Don’t let that Halloween candy go to your head… literally! Sugar can have some downright wicked effects on your brain.
Even if this year’s Halloween festivities end up more casual, most of us will stock the candy bowl just in case. Americans are really into the sweet stuff. In fact, the average American diet contains more than twice the WHO’s recommended daily caloric intake from sugar.
And that doesn’t come as a spooky surprise since 74% of all packaged foods contain some form of sugar—even if it’s called by a different name to fool you. But after the sweetness subsides, there comes the candy coma. We feel lousy, we can’t think on our feet and we’re irritable.
Let’s face it—sugar turns us into zombies!
Read on to learn more about how sugar works its mischievous magic on our brains (plus a few tips to clear your bod of this unhealthy ghoul)!
When we think of sugar, we automatically envision something bad, but I’ll admit, that’s not necessarily true.
Glucose, the simple sugar that the body derives from the breakdown of our food, is essential fuel to keep our organs and vital systems running. It’s only when we consume too little or too much (and in the form of the fake stuff, which is more often the case) that we start to see problems in how we feel and function.
Plus, we can derive glucose naturally from healthy, natural foods; we don’t need the extra help from the food industry to find enough!
Just take a look at some of the effects sugar has on our brain, and you’ll see why.
Candy Cane Gateway
No tricks this time: sugar is like the cocaine of the food world and just as addictive.
Studies show that sugar, which releases opioids and dopamine—the “feel good” chemicals—produces the same behaviors and changes in the brain that would diagnose addiction to drugs and alcohol. Neuroscientist Jordan Gaines Lewis explains that by overstimulating the brain’s reward system, it basically rewires us to keep the sugar high cycle going.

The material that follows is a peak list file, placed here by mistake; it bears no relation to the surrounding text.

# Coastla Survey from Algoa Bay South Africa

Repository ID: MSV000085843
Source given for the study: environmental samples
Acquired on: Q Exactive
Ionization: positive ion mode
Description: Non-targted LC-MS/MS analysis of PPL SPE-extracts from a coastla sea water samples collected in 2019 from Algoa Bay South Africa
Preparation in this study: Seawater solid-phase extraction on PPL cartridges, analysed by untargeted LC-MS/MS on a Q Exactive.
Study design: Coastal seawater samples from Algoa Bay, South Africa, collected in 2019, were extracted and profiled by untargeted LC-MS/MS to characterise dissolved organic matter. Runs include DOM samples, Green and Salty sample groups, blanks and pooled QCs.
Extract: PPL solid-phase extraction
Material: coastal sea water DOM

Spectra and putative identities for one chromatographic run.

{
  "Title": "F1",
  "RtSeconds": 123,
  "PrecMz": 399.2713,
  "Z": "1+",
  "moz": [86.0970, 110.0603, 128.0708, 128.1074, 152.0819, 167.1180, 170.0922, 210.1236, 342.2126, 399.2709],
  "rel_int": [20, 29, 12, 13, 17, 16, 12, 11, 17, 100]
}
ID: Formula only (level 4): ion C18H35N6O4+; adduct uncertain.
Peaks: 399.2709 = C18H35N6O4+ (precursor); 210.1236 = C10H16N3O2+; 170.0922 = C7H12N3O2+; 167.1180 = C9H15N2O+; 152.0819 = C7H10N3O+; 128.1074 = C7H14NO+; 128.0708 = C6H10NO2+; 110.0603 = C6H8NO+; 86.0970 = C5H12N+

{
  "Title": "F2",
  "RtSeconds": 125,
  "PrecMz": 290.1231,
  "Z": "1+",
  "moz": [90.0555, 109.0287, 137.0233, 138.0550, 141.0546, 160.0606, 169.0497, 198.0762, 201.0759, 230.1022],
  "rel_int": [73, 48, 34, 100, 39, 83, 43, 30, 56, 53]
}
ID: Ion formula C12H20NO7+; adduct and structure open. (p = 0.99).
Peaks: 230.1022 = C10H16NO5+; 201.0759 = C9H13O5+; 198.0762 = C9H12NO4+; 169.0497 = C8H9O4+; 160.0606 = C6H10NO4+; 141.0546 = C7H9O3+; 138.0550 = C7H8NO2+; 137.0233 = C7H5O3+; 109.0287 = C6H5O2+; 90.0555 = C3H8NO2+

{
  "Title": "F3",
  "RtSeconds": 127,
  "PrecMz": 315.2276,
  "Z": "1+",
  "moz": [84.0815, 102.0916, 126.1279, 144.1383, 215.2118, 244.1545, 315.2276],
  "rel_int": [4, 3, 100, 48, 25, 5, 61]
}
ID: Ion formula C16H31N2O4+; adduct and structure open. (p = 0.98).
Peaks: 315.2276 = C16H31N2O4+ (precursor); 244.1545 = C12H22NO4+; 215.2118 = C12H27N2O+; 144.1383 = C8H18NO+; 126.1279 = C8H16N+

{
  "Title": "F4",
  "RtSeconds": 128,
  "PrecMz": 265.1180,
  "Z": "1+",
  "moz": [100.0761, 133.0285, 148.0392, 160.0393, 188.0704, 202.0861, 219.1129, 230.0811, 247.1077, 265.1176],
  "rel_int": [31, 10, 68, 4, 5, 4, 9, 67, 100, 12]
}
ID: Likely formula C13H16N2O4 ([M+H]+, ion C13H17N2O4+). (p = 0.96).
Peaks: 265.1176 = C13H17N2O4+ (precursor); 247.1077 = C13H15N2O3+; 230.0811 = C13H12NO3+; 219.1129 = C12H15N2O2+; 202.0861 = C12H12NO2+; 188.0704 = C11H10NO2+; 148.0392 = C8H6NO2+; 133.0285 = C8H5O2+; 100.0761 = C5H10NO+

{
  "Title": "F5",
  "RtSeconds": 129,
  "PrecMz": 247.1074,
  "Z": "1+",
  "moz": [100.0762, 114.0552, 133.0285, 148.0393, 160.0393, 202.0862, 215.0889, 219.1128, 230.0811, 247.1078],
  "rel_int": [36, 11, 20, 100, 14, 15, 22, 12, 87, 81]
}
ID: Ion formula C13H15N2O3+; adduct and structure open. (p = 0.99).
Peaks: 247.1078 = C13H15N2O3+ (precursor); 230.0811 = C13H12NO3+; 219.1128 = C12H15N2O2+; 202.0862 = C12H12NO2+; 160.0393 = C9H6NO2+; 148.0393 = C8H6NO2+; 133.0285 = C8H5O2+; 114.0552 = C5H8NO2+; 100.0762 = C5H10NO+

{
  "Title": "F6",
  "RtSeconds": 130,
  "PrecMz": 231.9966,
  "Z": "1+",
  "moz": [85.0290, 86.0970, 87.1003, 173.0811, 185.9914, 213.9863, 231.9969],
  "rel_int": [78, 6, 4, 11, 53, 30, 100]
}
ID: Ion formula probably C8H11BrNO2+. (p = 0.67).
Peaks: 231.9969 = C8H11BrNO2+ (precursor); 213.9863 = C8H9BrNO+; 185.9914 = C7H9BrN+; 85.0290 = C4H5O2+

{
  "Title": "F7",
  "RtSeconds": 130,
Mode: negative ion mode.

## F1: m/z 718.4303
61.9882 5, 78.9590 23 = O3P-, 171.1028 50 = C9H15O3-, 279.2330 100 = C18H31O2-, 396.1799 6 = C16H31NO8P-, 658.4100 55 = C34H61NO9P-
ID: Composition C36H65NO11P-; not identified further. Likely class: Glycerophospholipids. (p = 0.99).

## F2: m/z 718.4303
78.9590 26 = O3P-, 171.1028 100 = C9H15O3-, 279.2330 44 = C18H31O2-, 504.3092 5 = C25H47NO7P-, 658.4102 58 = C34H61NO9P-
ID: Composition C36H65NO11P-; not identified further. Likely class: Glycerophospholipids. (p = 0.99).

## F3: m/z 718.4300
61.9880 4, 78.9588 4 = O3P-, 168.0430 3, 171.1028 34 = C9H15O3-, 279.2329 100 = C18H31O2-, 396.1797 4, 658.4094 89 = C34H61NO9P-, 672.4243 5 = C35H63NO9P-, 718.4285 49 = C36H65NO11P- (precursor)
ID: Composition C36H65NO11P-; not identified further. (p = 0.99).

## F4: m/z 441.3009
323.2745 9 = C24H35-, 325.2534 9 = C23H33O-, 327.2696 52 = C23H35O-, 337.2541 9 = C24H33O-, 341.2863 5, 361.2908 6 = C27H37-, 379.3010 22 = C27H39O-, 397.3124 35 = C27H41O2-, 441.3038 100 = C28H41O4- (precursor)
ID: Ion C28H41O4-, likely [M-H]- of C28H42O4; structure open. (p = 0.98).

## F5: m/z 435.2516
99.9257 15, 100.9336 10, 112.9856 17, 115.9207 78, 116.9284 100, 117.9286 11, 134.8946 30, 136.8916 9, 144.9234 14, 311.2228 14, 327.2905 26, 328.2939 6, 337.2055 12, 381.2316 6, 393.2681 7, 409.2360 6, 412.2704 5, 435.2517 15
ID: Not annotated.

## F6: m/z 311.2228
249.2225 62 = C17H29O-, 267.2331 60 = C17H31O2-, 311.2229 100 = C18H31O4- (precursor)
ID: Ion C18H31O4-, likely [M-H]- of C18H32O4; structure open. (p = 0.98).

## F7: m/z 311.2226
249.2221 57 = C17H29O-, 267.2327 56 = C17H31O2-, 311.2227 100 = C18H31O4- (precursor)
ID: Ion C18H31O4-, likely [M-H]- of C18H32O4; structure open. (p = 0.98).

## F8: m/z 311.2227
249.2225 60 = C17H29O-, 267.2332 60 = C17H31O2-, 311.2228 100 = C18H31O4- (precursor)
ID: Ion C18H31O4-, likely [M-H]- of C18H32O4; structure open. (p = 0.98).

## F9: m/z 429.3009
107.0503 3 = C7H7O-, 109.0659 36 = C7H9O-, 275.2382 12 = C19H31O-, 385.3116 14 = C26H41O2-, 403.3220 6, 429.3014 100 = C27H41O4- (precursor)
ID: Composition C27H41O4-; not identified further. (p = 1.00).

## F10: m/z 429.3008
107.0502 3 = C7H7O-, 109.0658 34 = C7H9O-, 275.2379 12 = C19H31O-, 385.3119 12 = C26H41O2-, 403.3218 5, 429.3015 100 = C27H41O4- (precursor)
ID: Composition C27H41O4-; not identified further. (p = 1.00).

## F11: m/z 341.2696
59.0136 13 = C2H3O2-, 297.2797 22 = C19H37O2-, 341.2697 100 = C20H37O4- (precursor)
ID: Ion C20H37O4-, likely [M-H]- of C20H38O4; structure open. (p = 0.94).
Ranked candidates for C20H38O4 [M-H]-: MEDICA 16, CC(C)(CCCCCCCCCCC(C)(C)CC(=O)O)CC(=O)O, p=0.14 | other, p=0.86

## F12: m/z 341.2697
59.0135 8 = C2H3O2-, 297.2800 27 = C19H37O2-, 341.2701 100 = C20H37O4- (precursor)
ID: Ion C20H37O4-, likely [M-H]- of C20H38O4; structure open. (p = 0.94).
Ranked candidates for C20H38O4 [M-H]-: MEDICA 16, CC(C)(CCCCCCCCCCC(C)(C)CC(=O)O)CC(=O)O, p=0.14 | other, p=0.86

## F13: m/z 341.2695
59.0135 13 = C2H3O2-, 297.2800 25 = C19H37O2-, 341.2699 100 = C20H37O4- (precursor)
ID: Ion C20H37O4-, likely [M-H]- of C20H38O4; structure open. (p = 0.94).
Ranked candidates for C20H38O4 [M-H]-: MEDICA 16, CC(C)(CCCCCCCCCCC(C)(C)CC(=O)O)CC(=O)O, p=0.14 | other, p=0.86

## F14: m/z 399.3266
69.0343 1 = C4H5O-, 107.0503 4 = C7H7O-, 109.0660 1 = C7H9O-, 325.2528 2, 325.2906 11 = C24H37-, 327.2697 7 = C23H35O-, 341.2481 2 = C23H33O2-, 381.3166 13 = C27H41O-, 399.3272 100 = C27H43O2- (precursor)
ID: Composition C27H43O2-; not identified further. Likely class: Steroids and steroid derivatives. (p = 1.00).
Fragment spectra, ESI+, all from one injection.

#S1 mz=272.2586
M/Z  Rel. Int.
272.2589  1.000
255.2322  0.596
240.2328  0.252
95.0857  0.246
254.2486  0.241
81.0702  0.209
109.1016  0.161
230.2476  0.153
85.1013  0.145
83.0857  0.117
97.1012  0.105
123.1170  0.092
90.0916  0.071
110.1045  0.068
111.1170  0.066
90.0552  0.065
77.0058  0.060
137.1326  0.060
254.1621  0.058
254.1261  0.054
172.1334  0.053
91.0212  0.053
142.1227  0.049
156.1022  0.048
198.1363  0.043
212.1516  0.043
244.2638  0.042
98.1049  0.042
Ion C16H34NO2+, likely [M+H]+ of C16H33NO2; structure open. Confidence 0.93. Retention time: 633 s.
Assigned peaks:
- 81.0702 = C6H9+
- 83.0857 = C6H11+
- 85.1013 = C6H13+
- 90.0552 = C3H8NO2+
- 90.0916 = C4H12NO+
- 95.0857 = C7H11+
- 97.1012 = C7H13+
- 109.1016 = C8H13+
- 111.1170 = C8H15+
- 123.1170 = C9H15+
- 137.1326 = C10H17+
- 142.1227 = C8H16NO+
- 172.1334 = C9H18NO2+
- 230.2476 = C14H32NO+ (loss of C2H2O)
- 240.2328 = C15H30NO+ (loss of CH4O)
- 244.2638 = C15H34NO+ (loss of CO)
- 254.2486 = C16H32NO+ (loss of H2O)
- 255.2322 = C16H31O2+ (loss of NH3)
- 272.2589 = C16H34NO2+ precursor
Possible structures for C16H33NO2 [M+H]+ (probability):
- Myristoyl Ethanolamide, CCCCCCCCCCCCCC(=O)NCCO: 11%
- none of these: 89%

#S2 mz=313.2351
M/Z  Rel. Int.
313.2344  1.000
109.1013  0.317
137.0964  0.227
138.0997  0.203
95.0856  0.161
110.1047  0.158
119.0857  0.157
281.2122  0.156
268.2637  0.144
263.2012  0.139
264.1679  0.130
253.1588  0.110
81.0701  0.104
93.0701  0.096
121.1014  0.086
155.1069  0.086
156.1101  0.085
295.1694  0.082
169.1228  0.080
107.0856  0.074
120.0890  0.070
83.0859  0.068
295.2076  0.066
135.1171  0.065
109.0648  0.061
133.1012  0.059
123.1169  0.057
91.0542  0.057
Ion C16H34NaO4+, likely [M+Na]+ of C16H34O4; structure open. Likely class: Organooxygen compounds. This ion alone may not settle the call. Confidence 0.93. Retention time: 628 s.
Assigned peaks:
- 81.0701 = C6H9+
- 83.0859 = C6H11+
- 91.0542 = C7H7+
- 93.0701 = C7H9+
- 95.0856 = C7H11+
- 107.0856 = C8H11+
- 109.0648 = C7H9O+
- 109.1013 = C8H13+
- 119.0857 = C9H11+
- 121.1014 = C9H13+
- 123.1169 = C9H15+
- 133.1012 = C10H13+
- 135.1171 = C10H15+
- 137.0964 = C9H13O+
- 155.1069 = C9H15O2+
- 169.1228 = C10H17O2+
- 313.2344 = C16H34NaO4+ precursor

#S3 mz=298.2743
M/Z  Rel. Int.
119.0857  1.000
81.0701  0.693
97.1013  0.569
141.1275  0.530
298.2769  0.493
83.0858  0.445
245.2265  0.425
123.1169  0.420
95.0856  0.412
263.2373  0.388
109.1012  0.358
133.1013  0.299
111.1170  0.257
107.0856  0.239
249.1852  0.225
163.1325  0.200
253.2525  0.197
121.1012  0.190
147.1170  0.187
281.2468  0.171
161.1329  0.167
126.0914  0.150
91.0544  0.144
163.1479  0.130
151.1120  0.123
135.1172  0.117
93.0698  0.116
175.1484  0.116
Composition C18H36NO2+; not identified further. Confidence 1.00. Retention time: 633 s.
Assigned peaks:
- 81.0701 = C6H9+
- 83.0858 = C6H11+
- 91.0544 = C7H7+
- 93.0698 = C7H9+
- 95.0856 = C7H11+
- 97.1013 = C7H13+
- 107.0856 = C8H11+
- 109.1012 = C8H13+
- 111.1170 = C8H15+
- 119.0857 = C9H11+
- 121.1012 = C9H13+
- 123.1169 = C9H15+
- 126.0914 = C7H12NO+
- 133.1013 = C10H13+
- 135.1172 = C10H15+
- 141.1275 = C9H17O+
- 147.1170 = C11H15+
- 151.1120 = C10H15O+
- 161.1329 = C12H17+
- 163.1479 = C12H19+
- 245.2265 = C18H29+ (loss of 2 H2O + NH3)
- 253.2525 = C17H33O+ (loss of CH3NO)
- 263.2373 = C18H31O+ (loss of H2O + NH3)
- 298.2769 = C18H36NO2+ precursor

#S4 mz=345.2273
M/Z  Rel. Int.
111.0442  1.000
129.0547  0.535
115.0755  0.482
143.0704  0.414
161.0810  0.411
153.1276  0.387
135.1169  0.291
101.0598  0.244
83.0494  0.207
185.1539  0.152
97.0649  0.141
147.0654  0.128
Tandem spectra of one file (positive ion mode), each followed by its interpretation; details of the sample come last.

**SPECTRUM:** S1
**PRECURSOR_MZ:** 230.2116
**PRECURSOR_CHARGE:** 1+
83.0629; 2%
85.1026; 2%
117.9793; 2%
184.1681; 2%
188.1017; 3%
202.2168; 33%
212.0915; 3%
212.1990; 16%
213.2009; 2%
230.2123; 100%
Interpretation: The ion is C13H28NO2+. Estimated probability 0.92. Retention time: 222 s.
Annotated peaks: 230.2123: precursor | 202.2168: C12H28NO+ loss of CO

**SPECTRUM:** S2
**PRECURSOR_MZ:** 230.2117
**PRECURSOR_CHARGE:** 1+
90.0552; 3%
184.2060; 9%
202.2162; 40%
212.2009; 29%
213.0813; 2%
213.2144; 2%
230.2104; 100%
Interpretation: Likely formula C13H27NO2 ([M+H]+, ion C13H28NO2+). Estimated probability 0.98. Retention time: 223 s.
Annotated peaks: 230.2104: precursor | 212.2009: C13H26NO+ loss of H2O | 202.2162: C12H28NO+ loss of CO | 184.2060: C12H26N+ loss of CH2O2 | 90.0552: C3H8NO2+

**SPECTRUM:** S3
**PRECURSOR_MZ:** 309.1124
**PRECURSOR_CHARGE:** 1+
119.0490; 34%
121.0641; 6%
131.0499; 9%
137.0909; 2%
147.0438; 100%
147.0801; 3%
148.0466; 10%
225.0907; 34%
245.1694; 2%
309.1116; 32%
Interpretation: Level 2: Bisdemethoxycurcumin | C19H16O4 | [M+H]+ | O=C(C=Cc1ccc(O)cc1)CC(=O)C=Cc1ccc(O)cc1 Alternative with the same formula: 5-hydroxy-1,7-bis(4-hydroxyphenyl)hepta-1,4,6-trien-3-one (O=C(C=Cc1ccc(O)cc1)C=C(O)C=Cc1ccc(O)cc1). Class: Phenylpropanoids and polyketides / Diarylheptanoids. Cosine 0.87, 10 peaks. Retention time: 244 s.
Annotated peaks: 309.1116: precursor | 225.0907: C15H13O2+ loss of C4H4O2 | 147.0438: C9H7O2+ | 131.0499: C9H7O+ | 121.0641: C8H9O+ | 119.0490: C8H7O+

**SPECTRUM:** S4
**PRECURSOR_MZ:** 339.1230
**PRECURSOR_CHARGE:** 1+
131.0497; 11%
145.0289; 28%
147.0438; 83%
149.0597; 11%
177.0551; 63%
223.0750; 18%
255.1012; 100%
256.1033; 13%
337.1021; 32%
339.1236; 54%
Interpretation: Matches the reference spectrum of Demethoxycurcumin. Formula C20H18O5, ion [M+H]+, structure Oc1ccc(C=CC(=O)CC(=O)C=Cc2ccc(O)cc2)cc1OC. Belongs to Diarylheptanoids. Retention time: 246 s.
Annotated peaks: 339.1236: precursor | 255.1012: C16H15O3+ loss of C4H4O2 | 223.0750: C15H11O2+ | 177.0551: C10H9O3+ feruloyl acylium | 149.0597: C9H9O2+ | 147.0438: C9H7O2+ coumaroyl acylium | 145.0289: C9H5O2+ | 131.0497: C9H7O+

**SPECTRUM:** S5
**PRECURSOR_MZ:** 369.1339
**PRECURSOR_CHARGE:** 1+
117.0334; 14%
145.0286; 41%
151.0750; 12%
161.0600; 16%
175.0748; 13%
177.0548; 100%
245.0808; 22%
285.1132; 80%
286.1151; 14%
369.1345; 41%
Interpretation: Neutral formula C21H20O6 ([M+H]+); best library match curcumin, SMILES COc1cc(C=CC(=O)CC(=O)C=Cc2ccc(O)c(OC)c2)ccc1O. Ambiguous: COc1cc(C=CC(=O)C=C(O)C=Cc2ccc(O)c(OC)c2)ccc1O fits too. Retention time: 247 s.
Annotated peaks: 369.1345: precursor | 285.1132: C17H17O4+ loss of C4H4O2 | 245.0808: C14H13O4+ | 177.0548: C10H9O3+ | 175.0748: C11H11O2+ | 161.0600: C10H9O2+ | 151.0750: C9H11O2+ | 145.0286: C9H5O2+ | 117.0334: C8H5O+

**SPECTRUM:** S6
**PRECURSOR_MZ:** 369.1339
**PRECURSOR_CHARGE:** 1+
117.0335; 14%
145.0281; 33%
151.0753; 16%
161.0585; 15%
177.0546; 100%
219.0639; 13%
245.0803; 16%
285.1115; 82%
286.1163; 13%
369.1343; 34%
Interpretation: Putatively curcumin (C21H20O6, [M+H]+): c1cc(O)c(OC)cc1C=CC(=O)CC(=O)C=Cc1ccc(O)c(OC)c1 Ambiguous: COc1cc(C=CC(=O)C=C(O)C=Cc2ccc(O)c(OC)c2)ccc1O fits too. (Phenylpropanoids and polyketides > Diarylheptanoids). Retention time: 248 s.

That’s why we often can’t stop after one piece of candy. Nicole Avena, Ph.D., assistant professor of neuroscience at Mount Sinai School of Medicine, calls sugar a rarity among dopamine-producing foods. While most only produce the chemical the first time we taste it, refined sugar continues its assault, giving us hit after hit.
Now do you see how it’s similar to a drug?
Hungry Hungry Hippocampus
The hippocampus is like the brain’s memory archive. Studies show that too much sugar can prevent new neurons from being formed, leading to poor memory retention, and an increase in inflammation.
So, not only can the after-candy crash cause you to be more forgetful, but it also affects other cognitive areas, like concentration, logic, learning and motor skills.
High blood glucose levels over time can also lead to potential diseases, such as diabetes, Alzheimer’s and dementia. By interfering with the way our brain communicates and causing gray matter to shrink or atrophy, we could actually lose some blood flow to our brain. Yikes!
Another cognitive function that sugar messes with is our ability to self-regulate our emotions. By over-producing the mood-boosting neurotransmitter serotonin, sugar depletes our brain’s reserves. That means that until the serotonin stockpile is replenished, we’ll have a harder time bouncing back from disappointments or be more irritable.
Serotonin also manages willpower and delayed gratification, so too much sugar could really knock you off track of your long and short-term goals without you even realizing it.
Slay The Sugar Dragon
The good news is that there is life after sugar! Your brain can readapt when you cut back on this sneaky ingredient, though it may take some time.
For the short-term, here are some of my favorite tips to help you detoxify your bod and snap out of this weekend’s candy coma before work on Monday.
Are you ready to give up sugar for good, or at least cut back? Are you concerned about the effects sugar has on your brain and mood? Let me know about your experience in The Badass Beauty Club on Facebook!
And be sure to join me for the Facebook LIVE GIVEAWAY AWARD WINNERS announcement on Friday, October 30th at 5PM PT!
LOVE + a healthy Halloween!